When he chatted online in an internet forum earlier this year he said it was important to set up "a new pattern of media guidance" for the internet.

    China's teams of state-sponsored commentators have a lot of work ahead of them.
     
  4. p2prada

    p2prada Stars and Ambassadors Stars and Ambassadors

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    It will be funny if every Chinese with an internet connection is a part of the 50 Cent Army.:sarcastic:
     
  5. badguy2000

    badguy2000 Respected Member Senior Member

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    it is more funny that I still can not get one peny.....where is my 50 cents?

    it must be taken by corrupted chinese officials... damn~

    I want my 50 cents.

    I want my 50 cents,,,just I want freedom....:)
     
  6. Soham

    Soham DFI TEAM Senior Member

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    The favourite western line to soviet defectors used to be, "Welcome to freedom ! Welcome to democracy !" :wink:
     
  7. Daredevil

    Daredevil On Vacation! Administrator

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    Who knows, if one of our forum members could also be a 50 cent poster :D
     
  8. Ratus Ratus

    Ratus Ratus Defence Professionals Defence Professionals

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    Is this where the phrase 'truth being hidden by jest' gets dragged out?
     
  9. p2prada

    p2prada Stars and Ambassadors Stars and Ambassadors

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    You will need to register first. Speak to your ISP.:D
     
  10. tharikiran

    tharikiran Regular Member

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    don't tell me the Chinese members in our forum are part of the 50 cent team.
     
  11. Daredevil

    Daredevil On Vacation! Administrator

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    That's why the disclaimer "who knows?" :D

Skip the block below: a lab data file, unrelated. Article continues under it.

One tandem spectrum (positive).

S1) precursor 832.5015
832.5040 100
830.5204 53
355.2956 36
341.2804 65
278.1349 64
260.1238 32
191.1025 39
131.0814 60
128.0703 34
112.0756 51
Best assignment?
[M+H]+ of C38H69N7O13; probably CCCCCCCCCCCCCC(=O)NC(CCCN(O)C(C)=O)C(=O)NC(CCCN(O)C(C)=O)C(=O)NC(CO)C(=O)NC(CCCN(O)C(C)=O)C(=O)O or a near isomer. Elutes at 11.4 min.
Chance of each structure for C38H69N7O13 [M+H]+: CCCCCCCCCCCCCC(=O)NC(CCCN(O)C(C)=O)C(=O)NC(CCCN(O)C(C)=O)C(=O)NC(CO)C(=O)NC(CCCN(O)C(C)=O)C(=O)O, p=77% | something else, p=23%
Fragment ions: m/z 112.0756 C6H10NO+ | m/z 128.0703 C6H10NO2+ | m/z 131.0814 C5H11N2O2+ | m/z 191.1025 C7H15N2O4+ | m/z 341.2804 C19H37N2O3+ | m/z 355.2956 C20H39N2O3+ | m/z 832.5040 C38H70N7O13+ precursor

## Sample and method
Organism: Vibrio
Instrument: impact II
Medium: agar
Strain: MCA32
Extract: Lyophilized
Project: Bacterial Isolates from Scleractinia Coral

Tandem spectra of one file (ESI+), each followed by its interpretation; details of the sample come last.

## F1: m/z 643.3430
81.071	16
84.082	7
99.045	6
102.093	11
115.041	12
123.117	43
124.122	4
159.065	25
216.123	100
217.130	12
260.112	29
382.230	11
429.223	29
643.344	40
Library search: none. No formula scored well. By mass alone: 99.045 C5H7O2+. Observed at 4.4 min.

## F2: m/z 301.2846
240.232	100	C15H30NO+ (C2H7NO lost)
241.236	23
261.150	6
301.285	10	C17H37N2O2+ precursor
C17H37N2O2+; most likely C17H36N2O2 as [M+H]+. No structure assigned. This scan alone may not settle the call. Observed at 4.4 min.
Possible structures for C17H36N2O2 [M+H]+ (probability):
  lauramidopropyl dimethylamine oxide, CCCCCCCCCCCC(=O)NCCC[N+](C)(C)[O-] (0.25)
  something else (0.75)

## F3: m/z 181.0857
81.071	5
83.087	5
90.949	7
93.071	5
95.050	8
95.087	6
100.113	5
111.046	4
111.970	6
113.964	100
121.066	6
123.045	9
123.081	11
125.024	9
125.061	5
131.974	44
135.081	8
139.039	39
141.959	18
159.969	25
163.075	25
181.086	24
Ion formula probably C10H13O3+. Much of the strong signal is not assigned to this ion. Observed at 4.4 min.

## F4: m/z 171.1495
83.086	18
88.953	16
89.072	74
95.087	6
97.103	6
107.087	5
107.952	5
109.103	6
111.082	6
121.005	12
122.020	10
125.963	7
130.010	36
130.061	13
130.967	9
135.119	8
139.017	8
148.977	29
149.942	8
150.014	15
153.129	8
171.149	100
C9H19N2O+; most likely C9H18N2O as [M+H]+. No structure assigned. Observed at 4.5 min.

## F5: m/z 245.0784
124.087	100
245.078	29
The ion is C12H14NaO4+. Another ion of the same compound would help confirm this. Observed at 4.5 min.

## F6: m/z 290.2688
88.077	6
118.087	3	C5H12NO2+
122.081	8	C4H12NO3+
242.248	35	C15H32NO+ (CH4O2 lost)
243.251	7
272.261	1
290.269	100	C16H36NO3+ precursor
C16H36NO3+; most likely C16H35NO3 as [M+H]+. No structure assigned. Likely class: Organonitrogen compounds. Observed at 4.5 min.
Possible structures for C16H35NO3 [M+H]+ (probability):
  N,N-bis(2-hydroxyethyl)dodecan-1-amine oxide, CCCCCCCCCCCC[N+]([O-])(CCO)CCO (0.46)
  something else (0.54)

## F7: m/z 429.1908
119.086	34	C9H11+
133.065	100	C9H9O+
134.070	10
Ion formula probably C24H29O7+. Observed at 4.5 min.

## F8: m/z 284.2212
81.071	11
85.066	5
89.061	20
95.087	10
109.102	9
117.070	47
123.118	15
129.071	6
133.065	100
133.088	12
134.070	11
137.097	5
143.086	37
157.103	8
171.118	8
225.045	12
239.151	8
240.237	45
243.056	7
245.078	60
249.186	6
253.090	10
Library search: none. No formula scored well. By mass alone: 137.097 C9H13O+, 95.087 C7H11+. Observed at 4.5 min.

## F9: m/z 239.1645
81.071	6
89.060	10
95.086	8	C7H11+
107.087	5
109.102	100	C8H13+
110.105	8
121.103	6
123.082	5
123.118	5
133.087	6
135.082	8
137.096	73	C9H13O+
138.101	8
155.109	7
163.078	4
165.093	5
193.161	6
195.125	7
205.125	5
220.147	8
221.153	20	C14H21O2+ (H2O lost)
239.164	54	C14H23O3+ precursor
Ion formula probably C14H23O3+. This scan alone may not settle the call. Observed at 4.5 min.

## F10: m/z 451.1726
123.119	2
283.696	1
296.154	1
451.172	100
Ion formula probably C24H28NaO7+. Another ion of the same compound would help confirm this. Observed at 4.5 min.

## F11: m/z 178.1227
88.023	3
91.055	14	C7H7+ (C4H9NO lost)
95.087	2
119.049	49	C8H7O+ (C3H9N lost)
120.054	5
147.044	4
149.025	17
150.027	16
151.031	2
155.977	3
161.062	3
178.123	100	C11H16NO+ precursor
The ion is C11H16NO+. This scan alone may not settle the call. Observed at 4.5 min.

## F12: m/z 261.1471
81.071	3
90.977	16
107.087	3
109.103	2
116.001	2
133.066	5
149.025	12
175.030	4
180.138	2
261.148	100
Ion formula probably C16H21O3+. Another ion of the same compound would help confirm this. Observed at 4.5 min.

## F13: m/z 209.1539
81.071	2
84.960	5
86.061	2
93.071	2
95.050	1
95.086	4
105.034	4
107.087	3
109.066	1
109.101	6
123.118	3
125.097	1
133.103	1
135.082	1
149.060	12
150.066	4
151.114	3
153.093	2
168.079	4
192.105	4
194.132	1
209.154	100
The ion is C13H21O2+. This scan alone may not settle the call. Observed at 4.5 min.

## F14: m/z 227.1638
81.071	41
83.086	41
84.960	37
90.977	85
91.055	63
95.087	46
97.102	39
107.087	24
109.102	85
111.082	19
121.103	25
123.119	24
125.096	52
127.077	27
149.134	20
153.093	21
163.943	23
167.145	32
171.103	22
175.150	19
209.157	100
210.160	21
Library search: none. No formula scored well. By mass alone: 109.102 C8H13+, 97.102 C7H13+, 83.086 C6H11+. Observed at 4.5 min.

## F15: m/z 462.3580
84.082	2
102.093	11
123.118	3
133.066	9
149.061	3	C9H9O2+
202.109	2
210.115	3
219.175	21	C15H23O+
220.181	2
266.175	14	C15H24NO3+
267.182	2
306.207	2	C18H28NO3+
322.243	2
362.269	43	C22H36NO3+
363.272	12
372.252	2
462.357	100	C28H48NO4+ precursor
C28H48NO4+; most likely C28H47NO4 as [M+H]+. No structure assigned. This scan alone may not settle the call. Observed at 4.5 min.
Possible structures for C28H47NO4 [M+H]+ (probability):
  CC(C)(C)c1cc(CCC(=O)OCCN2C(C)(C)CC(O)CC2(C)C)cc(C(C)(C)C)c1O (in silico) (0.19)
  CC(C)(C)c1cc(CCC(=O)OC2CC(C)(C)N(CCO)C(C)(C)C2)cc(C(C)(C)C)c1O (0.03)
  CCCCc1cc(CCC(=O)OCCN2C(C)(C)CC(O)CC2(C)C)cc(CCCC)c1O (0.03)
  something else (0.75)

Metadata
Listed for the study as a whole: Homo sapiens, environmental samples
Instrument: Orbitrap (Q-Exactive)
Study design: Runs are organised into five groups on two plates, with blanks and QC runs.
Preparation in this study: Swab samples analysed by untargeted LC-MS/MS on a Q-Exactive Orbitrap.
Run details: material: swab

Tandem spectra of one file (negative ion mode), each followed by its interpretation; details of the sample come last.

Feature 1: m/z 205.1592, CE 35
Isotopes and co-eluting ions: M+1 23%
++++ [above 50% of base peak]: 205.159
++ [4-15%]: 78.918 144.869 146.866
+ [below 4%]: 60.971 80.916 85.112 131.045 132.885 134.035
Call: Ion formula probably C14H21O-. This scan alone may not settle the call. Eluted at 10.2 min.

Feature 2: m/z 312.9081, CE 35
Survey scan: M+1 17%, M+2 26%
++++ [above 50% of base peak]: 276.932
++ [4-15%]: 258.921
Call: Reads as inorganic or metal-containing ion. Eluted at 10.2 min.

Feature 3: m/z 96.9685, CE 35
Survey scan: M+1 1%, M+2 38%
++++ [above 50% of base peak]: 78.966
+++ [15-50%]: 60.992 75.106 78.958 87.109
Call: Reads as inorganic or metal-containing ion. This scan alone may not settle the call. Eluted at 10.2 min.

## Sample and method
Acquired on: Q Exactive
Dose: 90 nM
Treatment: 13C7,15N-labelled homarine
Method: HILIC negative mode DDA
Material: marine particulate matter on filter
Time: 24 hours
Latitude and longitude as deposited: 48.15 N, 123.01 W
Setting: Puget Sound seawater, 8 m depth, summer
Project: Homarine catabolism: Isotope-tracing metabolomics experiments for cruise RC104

12. Ray

    Ray The Chairman Defence Professionals Moderator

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    Before the Olympics, there descended this horde with idiotic posts.

    Surprisingly, in some Forums, the Moderators failed to see the game! They (the Mods) were not collaborators or anything like that. They were simply good men!

    You can't underestimate the Chinese is what I say.

    Clever little tykes!

    And the Communist Chinese are sly like hell!
     
  13. Calanen

    Calanen Regular Member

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    Yes in some other forums I have been on, they were there in droves. They are pretty easy to spot if you know what to look for. A Chinese dissident was very good at embarassing them on one forum. He had some pipeline to their orders, and kept posting them in the forum. The Wu Mao or 50 Cent Army went berserk. They go really wild if you uncover their game.
     
  14. Dark Sorrow

    Dark Sorrow Respected Member Senior Member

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    Wow, is it really true !!!
    I never heard forget heard i never dreamed that such thing can also happen. Is there any method to identify such a individual?
    CCP must really be despirate to resort to such cheap tatics.
     
  15. Daredevil

    Daredevil On Vacation! Administrator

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  16. s002wjh

    s002wjh Senior Member Senior Member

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    i seriously think the chinese don't need such tactic, since most chinese are pretty nationalist at the current moment. remember the tibet riot when tons chinese netzen criticize western media for bias report. + most chinese i spoken to in the state are pretty happy with the government.
     
  17. Daredevil

    Daredevil On Vacation! Administrator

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    They exist on each and every forum that will talk against China (may be except Tibetan forums :blum3:). We call them Chinese drones :D.

    Read through the news posted and the youtube video.
     
  18. Calanen

    Calanen Regular Member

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    Whether you think they need it doesnt matter, their President thinks they do!

    Communist regimes are obsessed with propaganda. And people really do believe what they hear, no matter how incredible.
     
  19. Ray

    Ray The Chairman Defence Professionals Moderator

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    Totally correct.

    The people believe what they are told to believe.

    In China, the role of the press had traditionally been described as hou she or throat or tongue of the government.